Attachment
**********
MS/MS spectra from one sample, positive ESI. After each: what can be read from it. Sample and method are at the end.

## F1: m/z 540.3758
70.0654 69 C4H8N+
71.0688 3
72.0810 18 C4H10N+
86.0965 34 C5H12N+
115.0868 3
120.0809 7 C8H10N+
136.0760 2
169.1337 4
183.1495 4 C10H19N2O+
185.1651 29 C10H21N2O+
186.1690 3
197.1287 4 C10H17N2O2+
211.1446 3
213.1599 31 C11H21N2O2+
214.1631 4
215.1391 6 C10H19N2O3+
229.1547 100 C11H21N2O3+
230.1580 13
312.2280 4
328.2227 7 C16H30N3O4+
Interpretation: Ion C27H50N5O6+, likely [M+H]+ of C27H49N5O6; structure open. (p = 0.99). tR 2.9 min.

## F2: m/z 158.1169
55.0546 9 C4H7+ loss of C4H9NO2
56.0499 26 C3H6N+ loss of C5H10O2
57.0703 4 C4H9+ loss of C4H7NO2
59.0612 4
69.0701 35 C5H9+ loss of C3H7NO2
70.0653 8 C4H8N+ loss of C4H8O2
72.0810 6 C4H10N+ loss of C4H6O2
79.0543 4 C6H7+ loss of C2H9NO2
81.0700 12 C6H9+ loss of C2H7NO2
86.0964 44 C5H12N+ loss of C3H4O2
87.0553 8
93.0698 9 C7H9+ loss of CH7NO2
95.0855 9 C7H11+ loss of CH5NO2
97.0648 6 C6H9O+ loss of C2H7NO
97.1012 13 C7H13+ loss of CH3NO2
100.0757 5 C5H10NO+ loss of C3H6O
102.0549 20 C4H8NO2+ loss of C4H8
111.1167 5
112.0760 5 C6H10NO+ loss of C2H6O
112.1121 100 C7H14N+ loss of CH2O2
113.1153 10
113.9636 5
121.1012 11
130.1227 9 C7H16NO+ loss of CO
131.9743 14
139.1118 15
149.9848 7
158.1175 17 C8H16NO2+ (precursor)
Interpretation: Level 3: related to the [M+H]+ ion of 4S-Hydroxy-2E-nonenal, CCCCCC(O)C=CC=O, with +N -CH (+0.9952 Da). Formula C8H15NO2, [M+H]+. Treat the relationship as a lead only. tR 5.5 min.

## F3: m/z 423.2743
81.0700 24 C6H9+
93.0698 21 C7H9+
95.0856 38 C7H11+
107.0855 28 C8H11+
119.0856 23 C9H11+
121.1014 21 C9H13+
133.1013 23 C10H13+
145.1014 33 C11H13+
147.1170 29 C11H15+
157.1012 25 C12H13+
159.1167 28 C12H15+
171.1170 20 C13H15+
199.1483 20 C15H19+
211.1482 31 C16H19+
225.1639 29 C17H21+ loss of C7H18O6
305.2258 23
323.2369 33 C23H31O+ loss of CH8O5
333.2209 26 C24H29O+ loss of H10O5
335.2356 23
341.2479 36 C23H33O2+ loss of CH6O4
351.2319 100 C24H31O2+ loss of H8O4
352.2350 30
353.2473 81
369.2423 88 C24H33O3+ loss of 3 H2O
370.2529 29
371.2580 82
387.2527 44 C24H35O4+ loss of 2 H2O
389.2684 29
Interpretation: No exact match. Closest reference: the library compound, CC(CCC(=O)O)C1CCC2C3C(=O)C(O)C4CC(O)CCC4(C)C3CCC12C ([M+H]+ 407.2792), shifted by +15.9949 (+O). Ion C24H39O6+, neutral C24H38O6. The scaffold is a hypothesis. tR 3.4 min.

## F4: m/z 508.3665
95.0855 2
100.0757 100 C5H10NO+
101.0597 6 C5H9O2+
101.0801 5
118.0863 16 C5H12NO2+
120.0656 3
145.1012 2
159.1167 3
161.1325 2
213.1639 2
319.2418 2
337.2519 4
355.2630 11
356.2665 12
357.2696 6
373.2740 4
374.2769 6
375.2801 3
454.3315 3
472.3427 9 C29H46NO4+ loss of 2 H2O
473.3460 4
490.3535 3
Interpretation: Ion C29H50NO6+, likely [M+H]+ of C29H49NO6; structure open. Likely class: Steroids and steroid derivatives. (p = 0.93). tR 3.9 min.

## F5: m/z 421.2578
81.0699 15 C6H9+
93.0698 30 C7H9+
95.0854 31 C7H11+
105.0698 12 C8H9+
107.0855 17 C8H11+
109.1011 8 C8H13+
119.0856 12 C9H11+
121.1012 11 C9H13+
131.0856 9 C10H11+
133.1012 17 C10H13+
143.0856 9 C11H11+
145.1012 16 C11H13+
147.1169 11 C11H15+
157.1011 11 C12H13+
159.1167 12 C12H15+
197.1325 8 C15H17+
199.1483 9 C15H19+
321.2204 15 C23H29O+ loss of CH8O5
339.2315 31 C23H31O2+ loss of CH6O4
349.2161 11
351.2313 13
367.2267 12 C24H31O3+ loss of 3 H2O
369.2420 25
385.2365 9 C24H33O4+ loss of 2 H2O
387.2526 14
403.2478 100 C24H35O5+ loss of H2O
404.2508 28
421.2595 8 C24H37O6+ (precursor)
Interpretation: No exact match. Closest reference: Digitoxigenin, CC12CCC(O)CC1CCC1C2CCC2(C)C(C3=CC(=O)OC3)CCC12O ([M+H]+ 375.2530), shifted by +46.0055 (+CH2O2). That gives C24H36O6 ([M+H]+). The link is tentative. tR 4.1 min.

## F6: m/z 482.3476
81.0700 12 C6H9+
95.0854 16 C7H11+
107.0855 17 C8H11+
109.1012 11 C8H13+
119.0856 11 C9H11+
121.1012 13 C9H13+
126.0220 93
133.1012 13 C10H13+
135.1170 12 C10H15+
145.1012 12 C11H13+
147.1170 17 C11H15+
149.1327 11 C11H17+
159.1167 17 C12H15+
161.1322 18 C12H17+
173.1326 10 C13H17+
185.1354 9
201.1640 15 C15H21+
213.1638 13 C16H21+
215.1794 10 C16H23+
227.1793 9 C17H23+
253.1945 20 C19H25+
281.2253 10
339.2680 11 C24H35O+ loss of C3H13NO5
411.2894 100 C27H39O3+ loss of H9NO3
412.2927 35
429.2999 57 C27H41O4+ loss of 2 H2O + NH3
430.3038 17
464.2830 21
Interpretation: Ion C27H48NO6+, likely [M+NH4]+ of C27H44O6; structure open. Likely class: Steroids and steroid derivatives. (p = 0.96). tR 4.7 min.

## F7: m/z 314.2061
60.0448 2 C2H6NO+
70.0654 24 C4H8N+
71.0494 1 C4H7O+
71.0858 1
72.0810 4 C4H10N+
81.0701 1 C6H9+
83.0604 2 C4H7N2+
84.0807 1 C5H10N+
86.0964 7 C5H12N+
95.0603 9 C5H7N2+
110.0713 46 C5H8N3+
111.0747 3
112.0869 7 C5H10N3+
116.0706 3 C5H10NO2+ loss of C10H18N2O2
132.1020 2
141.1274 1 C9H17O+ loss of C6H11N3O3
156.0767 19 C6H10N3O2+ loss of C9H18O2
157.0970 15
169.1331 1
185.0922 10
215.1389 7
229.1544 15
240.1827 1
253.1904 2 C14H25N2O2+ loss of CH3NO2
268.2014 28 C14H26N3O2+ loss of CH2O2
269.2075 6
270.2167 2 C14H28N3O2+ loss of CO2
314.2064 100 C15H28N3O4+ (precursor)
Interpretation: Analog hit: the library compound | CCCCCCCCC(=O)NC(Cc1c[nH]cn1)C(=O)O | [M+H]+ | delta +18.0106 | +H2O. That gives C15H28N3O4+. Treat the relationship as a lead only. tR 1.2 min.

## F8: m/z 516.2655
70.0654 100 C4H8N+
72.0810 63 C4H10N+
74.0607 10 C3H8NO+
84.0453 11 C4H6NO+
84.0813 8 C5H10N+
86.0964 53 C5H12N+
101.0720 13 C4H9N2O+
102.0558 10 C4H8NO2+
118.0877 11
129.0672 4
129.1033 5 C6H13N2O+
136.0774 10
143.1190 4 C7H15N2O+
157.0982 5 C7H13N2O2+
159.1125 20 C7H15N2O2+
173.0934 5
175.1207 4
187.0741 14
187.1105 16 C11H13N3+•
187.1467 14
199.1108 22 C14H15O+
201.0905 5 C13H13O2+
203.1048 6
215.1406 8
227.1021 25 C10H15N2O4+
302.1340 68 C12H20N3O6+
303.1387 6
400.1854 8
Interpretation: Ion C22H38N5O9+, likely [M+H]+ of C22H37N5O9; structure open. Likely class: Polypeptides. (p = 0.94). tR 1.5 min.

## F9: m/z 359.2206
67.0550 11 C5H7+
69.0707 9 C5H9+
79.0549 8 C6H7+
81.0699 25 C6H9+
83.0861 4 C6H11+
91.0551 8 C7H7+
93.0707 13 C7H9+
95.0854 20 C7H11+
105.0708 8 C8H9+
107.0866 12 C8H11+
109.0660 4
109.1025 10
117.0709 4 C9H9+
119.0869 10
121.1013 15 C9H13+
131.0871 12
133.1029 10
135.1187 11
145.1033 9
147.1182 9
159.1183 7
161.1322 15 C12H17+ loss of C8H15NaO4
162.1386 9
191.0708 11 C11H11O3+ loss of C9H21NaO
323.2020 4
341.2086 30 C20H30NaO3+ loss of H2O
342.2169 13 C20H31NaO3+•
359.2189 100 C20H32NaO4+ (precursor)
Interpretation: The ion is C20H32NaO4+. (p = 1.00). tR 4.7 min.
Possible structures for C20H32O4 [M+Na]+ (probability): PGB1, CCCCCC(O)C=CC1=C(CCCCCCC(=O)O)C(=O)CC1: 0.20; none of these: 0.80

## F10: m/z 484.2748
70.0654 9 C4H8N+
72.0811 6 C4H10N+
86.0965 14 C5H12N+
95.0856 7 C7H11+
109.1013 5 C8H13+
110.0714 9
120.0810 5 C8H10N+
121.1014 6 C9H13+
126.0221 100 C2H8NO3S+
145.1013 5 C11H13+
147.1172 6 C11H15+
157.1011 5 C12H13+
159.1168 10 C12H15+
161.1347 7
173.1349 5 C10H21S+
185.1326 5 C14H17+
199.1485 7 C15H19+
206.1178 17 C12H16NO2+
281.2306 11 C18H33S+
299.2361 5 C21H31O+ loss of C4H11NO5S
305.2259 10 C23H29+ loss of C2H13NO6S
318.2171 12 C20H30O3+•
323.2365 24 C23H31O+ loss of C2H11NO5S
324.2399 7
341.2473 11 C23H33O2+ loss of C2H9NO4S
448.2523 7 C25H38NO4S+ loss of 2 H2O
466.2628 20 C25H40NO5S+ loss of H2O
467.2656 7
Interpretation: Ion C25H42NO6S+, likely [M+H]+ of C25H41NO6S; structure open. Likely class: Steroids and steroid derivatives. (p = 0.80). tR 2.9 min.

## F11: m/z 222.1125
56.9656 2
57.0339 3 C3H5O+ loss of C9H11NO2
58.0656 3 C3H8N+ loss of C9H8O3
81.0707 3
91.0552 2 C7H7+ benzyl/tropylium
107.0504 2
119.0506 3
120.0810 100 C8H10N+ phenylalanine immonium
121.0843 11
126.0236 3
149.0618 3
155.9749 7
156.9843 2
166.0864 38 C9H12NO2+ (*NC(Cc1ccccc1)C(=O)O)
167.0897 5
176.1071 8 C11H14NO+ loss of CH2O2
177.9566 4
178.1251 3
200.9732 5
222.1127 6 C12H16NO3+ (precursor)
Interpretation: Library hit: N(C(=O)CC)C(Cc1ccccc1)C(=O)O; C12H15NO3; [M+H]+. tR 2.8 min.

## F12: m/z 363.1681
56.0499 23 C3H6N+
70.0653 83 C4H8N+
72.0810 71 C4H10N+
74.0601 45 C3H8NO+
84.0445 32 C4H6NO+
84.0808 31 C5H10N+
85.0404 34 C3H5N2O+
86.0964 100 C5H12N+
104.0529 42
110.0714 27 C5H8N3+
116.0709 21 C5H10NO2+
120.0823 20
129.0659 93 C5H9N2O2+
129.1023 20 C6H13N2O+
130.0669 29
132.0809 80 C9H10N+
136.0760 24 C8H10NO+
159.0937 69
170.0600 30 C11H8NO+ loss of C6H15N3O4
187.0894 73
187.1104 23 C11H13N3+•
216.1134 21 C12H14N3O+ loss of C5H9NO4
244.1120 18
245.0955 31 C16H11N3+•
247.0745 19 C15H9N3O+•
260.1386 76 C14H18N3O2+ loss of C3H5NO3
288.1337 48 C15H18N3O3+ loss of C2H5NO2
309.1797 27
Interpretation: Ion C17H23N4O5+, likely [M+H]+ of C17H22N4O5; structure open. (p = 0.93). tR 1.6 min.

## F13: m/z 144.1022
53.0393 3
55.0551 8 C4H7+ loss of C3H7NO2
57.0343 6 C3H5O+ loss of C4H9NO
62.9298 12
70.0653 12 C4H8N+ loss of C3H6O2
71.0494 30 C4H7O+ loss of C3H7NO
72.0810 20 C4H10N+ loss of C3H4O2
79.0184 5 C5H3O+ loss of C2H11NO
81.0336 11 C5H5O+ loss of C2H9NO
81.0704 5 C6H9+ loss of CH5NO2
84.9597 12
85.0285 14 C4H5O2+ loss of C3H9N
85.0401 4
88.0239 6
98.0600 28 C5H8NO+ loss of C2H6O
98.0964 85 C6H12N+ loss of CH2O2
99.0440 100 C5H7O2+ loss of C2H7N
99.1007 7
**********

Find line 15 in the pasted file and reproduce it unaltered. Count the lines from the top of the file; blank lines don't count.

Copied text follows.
211.1446 3